Monday morning in Warsaw, climate activists staged a public action in front of the Polish Ministry of Economy – the venue for the greenwashing Coal and Climate Summit – to voice their outrage and reiterate a simple reality: there is no such thing as clean coal. Organizations involved in the action included Polish Youth Climate Network, CEE Bank Watch, Corporate Europe Observatory, Klima Allianz,, Tools For Action, and the #Cough4Coal Initiative.

by Hoda Baraka, cross-posted from the blog

The Polish government, a long-standing opponent of renewable energy and action on climate change, has teamed-up with the World Coal Association (WCA), representing the most polluting corporations in the world, to host the International Coal and Climate Summit taking place on the sidelines of the UN climate talks currently underway in Warsaw.

The conference is a desparate attempt by the coal industry to greenwash their industry–but thanks to the teamwork of activists from across Eastern Europe and around the world, coal is still a dirty word. Our movement’s demand is clear: an immediate phase out of all coal technologies and a shift of investments towards energy technologies that respect peoples’ health, the climate and environment. Dirty fuel sources like coal have no place in a 21st century clean energy economy; this reality can no longer be ignored.

The government and the WCA described the event in vague terms as giving the coal industry “a rare chance” to “be a key part of the climate debate”, a supposed contribution” to the UN climate talks. But the actual agenda of the coal conference is far less deceiving: promoting public subsidies to the dirty coal industry – and thus augment the $544 billion spent on subsidies to the fossil fuel industry in 2012 alone. This summit makes a mockery of the UN climate treaty and of everyone working to combat climate change.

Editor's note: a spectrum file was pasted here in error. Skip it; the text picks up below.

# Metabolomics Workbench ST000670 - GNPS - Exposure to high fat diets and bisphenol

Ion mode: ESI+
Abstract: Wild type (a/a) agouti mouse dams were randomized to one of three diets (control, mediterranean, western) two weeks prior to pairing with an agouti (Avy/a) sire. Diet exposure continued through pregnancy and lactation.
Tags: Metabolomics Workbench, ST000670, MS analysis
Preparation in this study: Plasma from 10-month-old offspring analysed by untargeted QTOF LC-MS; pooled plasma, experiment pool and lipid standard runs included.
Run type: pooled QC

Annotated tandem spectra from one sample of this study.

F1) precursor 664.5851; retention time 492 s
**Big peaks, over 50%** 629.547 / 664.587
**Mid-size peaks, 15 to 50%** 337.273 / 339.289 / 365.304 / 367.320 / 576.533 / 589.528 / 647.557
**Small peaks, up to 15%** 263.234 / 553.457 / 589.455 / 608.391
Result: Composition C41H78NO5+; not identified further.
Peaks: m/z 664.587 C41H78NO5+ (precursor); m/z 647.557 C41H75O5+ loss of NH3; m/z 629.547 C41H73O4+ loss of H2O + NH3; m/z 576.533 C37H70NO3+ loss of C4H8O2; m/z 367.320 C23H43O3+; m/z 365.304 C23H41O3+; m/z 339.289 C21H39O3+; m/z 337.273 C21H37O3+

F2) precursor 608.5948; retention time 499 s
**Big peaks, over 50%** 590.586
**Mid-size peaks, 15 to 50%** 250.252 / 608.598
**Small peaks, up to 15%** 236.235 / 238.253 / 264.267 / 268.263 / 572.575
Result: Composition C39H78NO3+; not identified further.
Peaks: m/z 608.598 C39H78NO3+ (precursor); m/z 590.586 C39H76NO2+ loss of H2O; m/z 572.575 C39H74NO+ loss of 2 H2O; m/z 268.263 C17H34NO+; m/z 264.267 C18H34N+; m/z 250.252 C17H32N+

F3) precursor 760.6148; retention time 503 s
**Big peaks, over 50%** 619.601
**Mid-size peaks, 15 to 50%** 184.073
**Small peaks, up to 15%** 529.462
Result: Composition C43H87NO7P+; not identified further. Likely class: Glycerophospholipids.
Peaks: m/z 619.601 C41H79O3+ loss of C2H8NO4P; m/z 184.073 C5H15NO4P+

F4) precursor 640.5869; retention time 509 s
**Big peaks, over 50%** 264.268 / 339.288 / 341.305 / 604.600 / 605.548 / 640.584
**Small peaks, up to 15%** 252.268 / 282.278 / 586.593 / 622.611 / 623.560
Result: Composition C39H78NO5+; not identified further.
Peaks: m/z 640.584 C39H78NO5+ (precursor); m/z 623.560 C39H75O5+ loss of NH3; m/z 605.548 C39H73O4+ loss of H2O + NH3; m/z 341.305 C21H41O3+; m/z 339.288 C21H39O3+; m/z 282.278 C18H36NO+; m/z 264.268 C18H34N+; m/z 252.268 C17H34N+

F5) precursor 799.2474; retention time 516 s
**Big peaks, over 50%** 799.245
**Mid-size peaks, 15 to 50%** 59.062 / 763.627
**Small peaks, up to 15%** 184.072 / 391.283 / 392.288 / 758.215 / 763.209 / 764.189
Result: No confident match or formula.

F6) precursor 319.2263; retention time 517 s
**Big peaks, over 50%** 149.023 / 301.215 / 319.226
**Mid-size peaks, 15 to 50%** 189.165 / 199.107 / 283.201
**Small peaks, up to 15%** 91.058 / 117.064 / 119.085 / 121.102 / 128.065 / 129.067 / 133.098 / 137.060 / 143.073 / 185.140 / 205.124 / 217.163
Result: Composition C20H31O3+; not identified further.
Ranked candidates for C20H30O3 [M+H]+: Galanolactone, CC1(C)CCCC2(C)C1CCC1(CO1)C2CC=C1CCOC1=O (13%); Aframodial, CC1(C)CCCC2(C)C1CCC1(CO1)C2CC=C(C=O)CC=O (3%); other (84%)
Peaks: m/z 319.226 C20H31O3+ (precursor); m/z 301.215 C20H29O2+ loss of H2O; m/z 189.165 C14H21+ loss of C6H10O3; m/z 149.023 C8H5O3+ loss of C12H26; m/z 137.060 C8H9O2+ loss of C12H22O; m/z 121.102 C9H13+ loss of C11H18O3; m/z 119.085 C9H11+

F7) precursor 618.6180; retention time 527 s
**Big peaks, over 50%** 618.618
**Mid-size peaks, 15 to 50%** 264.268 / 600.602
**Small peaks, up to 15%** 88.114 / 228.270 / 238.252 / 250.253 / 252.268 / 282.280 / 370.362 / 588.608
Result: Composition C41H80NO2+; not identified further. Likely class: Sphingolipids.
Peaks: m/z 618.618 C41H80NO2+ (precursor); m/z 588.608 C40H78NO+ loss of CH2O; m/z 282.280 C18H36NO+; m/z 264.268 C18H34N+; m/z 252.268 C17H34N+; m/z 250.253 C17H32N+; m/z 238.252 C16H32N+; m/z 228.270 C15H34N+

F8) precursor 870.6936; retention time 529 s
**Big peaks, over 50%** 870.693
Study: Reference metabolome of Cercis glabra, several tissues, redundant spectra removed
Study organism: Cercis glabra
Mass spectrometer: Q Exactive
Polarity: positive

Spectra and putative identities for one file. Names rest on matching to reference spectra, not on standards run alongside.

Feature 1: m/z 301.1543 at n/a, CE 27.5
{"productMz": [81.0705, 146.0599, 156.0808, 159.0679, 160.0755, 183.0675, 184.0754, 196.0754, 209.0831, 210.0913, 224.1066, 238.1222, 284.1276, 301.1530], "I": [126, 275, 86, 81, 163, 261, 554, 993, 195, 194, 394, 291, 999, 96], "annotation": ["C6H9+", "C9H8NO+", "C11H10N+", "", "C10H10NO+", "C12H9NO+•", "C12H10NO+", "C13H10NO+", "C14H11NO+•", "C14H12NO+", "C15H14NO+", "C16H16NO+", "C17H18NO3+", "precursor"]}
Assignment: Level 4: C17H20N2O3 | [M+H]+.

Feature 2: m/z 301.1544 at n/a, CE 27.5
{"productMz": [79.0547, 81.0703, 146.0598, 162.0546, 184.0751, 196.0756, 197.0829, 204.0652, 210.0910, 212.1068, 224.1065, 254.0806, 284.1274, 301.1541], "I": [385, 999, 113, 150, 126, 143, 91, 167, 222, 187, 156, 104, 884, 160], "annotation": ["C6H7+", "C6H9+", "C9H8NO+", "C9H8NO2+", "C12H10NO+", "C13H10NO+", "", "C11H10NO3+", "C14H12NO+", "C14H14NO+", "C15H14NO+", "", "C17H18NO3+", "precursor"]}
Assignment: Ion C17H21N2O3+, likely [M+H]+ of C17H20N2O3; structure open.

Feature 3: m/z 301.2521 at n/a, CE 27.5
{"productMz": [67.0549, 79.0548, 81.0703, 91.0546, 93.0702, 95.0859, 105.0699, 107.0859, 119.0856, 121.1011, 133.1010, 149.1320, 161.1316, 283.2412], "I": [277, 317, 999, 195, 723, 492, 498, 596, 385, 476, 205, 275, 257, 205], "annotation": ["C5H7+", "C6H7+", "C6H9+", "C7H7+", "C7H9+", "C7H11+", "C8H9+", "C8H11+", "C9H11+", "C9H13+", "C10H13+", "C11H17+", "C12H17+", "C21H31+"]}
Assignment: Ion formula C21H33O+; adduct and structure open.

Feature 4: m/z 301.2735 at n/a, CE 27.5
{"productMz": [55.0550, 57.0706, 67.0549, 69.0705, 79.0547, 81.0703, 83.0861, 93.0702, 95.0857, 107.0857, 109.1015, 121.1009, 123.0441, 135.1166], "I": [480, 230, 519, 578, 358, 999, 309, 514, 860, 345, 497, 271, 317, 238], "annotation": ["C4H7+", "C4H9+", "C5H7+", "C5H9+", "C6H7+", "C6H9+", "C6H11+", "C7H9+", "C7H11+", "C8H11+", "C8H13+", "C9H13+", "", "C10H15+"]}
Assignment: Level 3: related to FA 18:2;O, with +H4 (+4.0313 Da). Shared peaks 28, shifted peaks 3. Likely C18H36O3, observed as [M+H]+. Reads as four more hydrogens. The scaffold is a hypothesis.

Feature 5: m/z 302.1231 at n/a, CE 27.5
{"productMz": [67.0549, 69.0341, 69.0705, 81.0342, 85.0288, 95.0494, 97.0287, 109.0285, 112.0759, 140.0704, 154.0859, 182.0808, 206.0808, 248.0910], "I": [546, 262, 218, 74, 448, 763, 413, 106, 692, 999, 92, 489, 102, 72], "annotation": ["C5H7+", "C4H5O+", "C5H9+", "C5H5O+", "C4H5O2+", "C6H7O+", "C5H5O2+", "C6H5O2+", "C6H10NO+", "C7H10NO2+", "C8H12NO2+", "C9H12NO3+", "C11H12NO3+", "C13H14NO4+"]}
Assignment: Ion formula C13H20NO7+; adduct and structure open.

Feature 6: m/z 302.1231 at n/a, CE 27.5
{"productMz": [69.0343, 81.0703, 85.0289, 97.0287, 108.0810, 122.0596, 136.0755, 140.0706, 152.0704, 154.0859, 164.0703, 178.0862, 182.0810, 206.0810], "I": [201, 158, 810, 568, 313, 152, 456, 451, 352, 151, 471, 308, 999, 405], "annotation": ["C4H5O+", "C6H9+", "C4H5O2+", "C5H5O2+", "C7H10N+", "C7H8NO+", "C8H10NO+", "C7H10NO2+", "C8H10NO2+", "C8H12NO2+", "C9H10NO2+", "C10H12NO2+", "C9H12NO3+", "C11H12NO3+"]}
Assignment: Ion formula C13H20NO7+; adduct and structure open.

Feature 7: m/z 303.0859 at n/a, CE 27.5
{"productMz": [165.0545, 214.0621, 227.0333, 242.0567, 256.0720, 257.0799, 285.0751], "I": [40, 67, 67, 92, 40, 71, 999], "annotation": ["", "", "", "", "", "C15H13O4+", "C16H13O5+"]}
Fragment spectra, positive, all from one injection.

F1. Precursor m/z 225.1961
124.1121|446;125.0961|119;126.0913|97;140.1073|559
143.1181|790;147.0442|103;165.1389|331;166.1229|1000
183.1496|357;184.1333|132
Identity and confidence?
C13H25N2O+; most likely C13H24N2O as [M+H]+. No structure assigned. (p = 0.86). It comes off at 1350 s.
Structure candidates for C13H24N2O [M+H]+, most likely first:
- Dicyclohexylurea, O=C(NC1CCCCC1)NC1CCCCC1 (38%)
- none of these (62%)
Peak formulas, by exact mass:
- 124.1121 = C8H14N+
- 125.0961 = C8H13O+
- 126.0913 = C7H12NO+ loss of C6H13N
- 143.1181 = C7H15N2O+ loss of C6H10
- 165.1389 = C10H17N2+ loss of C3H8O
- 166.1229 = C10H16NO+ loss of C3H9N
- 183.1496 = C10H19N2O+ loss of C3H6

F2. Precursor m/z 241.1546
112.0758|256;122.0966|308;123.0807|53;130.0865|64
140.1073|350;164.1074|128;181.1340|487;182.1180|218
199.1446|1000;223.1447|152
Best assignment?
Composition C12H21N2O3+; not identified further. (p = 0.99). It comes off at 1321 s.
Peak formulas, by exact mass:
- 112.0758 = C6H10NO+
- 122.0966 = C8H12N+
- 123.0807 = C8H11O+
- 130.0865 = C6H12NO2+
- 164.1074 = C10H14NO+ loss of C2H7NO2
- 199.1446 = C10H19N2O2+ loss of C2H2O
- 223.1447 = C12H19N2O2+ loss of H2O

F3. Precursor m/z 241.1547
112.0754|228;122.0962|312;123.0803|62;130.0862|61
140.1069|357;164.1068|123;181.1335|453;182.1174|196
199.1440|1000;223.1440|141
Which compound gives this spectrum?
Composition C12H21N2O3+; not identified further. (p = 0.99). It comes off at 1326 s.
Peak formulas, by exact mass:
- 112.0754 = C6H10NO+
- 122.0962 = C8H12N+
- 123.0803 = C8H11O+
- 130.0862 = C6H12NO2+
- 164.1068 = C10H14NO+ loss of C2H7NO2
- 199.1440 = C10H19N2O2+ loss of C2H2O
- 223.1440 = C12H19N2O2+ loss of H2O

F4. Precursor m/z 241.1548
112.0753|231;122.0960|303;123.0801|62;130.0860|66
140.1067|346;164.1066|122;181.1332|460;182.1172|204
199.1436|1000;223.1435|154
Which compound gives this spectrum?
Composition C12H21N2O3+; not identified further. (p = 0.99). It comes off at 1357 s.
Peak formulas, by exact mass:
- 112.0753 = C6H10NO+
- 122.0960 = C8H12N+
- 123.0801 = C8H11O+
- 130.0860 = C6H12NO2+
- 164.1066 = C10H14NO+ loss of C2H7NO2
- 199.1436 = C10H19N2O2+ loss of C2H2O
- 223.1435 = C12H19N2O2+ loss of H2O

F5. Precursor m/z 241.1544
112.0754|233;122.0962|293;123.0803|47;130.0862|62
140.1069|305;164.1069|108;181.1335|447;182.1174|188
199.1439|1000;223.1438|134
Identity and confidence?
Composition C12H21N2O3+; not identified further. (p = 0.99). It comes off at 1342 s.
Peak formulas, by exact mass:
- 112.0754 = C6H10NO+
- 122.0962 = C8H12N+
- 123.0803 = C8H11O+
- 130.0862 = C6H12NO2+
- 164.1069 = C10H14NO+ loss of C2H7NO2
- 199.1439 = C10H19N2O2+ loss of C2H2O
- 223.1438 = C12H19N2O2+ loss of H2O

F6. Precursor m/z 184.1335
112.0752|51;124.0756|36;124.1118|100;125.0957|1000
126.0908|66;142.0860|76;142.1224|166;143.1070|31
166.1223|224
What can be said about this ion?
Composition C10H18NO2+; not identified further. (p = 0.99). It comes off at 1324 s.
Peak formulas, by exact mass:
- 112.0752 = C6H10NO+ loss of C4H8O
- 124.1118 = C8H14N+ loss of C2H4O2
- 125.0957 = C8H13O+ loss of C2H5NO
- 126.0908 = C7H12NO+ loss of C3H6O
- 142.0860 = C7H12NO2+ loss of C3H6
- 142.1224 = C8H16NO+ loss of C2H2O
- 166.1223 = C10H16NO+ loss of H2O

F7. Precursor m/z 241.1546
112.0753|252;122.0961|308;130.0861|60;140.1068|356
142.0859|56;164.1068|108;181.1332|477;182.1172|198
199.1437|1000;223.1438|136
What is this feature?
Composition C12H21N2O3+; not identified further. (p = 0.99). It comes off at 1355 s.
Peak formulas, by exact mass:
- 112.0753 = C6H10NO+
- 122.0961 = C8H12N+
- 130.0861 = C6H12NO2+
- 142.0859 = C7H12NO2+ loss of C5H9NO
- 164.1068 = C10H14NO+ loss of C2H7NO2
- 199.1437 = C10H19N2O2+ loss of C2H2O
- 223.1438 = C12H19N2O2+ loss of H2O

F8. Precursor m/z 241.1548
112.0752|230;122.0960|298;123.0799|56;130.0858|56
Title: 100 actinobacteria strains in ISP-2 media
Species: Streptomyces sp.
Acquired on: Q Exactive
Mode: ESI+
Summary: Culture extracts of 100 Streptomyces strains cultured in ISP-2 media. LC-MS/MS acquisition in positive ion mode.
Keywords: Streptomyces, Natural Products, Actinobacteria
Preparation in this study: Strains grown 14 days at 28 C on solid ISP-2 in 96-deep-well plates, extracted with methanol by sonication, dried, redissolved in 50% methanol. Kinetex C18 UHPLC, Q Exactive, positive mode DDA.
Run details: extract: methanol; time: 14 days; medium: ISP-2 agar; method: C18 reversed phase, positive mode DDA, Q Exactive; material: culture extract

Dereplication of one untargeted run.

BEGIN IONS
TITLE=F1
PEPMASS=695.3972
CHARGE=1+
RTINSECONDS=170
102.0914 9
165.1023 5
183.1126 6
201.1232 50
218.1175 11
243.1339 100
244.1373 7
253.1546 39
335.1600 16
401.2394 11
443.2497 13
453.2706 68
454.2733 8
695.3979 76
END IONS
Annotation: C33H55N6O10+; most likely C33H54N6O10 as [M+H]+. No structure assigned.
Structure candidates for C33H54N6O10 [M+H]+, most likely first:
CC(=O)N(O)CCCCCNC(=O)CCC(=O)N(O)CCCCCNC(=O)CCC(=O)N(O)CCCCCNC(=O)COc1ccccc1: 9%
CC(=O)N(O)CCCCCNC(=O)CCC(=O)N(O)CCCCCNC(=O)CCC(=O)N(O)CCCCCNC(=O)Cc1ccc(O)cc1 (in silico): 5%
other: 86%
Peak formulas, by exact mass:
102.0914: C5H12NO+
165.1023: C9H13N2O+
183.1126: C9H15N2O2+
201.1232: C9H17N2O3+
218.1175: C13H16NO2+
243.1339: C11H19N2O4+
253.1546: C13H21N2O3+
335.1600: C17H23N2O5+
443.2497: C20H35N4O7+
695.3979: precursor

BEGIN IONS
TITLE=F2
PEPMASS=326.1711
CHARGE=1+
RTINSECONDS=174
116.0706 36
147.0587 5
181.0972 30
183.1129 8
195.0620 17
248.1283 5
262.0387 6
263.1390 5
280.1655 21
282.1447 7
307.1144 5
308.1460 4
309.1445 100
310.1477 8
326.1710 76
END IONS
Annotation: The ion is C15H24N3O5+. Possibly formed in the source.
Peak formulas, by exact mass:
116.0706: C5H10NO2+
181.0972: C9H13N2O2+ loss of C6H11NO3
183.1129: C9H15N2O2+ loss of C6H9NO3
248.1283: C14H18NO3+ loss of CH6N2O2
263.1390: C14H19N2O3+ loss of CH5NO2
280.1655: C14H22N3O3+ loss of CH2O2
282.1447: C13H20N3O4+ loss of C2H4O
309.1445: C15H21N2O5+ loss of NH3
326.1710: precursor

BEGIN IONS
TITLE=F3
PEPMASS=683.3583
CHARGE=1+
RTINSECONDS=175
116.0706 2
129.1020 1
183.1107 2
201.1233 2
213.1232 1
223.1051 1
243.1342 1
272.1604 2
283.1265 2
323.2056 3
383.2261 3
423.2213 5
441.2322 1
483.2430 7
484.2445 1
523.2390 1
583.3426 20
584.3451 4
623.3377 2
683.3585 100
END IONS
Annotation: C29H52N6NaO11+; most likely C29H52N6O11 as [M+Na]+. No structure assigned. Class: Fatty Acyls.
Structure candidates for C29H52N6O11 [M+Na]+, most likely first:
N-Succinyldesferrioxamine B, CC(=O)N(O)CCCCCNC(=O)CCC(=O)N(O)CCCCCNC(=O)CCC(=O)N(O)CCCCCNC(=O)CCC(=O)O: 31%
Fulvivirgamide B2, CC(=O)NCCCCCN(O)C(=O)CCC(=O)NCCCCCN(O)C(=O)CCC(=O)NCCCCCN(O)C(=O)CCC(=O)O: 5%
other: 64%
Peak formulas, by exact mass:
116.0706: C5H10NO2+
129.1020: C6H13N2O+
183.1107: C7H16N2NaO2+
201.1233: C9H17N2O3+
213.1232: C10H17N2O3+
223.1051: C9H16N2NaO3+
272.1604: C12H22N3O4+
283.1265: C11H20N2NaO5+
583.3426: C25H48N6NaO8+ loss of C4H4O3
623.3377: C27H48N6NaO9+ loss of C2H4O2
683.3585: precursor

But the summit also highlights how out of touch with reality the Polish government is as a growing anti-coal movement is quickly gaining momentum globally.

Just this year, for example:

Here in Poland, 89% of citizens are in favor of increasing renewable energy production in Poland, according to a recent Greenpeace poll. As many as 73% want the Polish government to be active in preventing dangerous climate change while coal and lignite based energy received minimal support. You can see the full results of the poll here.

Greenpeace put their research into action this morning, dropping a banner off the venue for the coal summit:

All around the world, the climate justice movement is standing up to King Coal. From the fossil fuel divestment campaign to widespread coal protests in places like India and the Philippines, we’re succeeding in beating back the coal industry. The industry is starting to falter in the face of this pressure–and the stark reality that coal has no place in a carbon constrained world.

Today, we’re “Coughing for Coal,” but we’re also cheering for a clean energy future.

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